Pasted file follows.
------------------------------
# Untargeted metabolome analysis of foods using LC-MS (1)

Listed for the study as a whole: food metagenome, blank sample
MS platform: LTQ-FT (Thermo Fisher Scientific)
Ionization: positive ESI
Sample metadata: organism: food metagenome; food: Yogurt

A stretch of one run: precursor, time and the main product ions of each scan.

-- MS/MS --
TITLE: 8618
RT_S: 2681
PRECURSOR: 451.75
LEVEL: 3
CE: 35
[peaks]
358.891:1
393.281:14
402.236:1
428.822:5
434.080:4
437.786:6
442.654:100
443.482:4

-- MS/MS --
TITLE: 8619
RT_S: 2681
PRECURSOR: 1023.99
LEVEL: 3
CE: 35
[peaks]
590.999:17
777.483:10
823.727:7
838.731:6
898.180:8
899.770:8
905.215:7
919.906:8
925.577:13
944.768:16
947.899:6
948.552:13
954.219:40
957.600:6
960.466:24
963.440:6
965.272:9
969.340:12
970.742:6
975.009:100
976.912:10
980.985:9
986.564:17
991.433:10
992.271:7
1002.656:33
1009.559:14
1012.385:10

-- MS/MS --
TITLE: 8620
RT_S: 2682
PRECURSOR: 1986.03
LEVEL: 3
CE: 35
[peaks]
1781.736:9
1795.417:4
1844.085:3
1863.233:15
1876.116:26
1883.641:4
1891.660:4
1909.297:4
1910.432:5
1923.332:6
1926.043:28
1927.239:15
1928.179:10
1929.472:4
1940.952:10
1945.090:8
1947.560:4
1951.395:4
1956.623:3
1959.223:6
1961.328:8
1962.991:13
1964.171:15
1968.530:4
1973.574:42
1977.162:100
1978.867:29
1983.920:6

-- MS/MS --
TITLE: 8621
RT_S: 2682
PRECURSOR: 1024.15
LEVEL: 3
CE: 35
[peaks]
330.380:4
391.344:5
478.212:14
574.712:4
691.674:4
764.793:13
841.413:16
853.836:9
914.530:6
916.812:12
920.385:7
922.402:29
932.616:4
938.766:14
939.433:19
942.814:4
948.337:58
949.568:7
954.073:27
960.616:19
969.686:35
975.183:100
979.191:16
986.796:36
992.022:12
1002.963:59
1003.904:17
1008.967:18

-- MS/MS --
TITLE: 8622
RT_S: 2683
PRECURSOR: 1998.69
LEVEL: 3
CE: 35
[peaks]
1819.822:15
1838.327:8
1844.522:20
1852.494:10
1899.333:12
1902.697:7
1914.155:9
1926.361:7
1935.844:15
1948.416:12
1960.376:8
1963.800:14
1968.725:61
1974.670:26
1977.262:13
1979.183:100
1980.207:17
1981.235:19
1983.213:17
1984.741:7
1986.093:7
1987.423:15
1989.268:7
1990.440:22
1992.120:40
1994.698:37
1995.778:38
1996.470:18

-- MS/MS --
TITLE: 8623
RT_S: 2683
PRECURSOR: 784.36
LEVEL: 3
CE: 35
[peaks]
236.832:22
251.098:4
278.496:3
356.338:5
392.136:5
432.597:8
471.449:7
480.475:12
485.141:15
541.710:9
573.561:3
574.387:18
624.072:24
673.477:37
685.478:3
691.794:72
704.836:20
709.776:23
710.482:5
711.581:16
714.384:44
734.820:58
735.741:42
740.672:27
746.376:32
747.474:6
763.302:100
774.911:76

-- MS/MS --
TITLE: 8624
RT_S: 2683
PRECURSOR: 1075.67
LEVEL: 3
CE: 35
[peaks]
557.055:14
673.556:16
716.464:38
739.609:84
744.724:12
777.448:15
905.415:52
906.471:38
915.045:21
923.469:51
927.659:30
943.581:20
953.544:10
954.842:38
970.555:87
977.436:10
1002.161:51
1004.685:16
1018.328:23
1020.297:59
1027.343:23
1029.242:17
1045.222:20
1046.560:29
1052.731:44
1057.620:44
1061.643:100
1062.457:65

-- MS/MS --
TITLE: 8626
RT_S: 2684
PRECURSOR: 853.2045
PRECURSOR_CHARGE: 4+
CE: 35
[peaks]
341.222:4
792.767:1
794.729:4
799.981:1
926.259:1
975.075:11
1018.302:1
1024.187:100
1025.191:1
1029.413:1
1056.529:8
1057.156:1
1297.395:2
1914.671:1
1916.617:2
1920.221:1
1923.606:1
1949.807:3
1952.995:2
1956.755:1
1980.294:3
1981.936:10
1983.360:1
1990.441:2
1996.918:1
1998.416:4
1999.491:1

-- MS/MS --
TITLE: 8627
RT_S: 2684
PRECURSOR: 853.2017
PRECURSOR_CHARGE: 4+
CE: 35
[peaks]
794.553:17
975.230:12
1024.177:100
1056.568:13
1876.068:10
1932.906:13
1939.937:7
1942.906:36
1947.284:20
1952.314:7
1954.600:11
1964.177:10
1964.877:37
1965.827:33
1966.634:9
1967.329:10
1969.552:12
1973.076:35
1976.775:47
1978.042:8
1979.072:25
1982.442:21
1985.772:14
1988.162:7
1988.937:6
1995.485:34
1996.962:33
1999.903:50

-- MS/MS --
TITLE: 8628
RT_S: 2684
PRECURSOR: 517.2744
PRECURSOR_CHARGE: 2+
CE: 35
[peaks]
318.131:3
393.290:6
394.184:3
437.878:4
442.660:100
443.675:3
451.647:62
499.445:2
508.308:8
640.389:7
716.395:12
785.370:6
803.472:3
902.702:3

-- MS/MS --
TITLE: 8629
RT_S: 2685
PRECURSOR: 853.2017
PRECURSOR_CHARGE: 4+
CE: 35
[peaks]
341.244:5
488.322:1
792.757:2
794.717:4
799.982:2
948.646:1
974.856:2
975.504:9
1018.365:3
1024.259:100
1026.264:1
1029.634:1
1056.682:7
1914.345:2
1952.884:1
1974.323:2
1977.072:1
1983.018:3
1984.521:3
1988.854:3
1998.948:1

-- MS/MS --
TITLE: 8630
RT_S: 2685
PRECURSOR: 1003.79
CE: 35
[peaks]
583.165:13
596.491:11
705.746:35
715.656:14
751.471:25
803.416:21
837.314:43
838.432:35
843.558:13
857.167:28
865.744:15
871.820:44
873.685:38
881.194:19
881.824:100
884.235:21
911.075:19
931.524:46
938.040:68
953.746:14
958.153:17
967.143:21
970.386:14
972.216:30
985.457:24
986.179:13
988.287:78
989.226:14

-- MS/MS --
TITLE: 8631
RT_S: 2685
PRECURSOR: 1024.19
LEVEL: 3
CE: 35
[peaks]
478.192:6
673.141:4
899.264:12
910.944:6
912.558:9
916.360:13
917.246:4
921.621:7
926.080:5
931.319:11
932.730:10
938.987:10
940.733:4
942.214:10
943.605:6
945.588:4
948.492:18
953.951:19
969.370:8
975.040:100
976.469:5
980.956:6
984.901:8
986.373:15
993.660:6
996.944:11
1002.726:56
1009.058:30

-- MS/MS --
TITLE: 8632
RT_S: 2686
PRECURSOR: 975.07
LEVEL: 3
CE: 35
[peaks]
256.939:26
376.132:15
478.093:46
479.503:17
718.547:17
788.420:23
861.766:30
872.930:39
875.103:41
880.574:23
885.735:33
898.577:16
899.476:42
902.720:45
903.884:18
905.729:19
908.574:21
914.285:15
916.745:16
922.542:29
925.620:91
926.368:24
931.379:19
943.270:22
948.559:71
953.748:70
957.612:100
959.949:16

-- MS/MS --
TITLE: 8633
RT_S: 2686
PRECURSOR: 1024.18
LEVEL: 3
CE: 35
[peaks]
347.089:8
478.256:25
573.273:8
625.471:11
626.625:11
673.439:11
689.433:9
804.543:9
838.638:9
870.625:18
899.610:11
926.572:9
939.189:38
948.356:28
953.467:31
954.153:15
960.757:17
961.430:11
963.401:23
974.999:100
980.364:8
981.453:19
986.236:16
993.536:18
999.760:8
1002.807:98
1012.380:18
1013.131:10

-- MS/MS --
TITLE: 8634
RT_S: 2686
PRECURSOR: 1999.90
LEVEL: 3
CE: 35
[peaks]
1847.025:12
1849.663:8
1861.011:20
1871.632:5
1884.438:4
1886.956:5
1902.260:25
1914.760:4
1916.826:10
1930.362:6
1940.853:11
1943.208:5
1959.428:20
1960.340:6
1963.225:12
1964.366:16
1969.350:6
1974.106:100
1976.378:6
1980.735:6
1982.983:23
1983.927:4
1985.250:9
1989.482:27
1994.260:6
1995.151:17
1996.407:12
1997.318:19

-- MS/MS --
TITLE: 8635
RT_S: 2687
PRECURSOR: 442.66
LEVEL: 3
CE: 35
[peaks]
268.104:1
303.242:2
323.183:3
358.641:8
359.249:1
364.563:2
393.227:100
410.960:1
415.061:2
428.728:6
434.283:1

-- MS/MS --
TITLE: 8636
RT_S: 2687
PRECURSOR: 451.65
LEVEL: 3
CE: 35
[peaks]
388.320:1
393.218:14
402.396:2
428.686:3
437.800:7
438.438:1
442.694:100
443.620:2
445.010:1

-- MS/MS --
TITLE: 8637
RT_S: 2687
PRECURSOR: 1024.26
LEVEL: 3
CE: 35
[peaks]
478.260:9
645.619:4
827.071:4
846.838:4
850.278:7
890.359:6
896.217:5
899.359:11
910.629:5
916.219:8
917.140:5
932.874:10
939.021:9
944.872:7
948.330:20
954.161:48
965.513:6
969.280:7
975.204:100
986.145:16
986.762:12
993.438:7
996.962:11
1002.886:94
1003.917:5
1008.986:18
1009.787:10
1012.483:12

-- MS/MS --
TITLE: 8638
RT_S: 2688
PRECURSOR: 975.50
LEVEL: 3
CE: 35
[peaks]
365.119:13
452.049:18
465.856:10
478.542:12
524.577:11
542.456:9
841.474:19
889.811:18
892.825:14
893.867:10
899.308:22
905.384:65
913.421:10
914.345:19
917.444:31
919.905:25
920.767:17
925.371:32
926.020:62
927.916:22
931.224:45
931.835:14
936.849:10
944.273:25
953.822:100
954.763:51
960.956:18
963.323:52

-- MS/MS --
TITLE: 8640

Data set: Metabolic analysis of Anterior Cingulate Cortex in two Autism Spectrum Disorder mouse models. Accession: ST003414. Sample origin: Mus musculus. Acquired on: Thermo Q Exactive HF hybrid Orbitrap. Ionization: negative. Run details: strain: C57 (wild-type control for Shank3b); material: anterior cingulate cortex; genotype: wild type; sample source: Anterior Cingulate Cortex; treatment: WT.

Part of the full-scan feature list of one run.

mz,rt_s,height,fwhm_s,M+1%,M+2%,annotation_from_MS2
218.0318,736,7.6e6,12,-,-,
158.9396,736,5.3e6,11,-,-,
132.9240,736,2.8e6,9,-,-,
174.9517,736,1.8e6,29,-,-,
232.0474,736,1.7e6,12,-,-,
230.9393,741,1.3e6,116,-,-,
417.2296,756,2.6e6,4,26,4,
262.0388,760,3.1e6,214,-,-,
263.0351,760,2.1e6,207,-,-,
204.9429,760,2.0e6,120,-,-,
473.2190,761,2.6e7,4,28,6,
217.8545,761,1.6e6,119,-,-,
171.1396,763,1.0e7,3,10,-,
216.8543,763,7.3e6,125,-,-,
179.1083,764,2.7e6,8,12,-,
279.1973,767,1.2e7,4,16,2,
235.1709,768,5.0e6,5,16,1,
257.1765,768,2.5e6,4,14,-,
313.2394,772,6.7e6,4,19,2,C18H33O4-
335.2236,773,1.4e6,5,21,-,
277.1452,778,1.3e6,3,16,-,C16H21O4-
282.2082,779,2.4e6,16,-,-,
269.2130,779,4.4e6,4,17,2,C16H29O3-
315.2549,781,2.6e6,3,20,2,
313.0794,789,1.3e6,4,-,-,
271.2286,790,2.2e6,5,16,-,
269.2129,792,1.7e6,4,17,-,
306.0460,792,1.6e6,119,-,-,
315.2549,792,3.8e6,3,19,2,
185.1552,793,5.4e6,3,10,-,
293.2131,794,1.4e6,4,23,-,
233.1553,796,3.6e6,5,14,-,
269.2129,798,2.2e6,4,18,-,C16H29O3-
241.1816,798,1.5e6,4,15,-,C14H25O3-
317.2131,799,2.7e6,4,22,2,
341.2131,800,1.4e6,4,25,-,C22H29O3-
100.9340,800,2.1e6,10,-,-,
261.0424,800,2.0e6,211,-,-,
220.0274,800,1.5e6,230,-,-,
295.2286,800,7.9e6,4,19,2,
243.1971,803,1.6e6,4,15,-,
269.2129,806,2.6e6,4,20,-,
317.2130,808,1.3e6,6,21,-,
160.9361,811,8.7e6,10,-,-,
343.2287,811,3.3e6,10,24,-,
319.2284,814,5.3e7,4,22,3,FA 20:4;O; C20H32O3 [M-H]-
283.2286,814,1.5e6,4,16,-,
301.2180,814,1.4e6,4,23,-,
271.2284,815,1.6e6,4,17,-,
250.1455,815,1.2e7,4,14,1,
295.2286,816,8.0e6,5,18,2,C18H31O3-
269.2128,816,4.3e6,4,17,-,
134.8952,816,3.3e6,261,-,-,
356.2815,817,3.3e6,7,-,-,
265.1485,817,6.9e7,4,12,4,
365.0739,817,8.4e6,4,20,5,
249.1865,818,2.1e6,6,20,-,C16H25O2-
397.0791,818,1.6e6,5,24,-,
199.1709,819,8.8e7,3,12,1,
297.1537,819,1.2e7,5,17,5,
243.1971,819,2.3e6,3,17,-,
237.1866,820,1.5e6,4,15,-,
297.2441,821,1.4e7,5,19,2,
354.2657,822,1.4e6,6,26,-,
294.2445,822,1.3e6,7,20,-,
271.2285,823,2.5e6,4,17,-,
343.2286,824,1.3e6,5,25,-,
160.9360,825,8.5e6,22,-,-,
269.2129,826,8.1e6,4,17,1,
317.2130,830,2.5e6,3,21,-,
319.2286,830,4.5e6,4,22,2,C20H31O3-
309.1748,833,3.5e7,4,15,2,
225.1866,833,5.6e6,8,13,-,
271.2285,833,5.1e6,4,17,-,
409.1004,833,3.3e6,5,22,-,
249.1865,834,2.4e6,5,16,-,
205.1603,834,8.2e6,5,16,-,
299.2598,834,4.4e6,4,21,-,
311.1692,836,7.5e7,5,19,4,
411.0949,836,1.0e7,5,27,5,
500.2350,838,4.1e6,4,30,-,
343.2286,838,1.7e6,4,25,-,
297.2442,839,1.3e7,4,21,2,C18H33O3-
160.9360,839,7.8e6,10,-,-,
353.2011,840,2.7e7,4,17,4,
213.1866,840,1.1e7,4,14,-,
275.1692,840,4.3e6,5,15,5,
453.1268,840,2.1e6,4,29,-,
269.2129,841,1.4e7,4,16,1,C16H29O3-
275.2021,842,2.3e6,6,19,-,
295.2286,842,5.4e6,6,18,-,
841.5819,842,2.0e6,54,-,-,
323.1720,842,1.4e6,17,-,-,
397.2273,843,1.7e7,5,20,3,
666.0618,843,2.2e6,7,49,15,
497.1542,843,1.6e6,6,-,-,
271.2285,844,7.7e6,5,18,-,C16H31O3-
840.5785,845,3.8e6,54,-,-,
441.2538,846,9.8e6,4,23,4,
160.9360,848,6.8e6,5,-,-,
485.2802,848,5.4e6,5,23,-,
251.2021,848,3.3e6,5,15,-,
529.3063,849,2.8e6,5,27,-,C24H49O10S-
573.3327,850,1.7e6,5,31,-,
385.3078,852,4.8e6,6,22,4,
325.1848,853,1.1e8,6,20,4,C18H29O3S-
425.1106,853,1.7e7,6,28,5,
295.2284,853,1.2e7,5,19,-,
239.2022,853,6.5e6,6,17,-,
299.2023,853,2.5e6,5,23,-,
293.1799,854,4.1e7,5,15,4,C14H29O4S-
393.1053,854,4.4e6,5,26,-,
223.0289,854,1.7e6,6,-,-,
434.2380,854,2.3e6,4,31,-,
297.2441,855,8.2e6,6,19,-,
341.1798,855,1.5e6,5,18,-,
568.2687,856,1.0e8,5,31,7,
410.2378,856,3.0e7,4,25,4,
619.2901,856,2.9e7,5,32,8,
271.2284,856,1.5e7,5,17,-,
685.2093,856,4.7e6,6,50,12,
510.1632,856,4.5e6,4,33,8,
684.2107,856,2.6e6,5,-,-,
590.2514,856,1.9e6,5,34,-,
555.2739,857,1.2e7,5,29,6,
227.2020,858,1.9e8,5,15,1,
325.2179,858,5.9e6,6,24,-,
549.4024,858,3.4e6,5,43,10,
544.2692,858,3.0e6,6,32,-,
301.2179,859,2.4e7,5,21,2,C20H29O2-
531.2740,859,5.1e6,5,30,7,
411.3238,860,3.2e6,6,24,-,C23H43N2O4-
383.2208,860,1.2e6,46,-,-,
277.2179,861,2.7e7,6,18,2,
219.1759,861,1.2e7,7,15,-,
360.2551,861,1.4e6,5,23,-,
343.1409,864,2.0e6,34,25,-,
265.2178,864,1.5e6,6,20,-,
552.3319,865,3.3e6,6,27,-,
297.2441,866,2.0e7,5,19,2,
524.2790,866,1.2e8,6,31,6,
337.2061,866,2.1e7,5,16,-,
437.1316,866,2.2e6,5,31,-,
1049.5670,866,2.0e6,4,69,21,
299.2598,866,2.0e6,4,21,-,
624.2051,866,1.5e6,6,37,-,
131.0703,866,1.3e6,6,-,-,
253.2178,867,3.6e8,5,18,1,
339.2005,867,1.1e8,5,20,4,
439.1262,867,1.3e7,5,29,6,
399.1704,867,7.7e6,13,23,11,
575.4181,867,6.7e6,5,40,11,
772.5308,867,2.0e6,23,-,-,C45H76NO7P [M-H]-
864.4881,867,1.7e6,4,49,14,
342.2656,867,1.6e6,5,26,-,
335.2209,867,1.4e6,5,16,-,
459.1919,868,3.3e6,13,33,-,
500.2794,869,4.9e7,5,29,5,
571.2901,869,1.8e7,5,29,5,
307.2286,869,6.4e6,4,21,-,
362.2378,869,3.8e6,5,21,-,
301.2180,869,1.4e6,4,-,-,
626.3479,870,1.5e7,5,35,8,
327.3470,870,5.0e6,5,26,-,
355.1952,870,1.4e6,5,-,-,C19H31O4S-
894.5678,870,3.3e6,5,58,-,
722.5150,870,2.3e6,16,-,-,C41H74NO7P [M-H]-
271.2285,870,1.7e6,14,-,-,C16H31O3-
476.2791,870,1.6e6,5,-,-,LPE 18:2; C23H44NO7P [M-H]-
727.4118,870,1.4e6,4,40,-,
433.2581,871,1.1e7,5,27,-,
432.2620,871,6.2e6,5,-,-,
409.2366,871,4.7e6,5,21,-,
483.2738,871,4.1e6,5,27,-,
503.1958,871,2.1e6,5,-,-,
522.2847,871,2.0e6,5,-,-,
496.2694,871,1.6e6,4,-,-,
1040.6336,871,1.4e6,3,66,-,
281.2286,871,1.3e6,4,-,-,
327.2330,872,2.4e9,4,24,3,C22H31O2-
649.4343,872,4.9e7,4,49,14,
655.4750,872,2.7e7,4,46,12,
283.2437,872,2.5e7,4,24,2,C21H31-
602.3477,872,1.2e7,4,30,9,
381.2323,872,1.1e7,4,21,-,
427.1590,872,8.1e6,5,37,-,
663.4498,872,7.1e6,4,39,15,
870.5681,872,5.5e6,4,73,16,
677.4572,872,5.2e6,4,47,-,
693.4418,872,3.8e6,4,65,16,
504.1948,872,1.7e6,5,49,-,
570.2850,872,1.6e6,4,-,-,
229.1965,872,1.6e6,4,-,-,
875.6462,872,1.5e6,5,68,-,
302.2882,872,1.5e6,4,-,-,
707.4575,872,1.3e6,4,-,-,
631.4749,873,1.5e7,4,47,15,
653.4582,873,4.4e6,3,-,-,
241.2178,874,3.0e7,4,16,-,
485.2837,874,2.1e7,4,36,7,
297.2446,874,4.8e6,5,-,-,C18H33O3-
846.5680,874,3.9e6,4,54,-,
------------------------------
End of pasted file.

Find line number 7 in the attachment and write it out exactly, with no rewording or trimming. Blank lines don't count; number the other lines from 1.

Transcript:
-- MS/MS --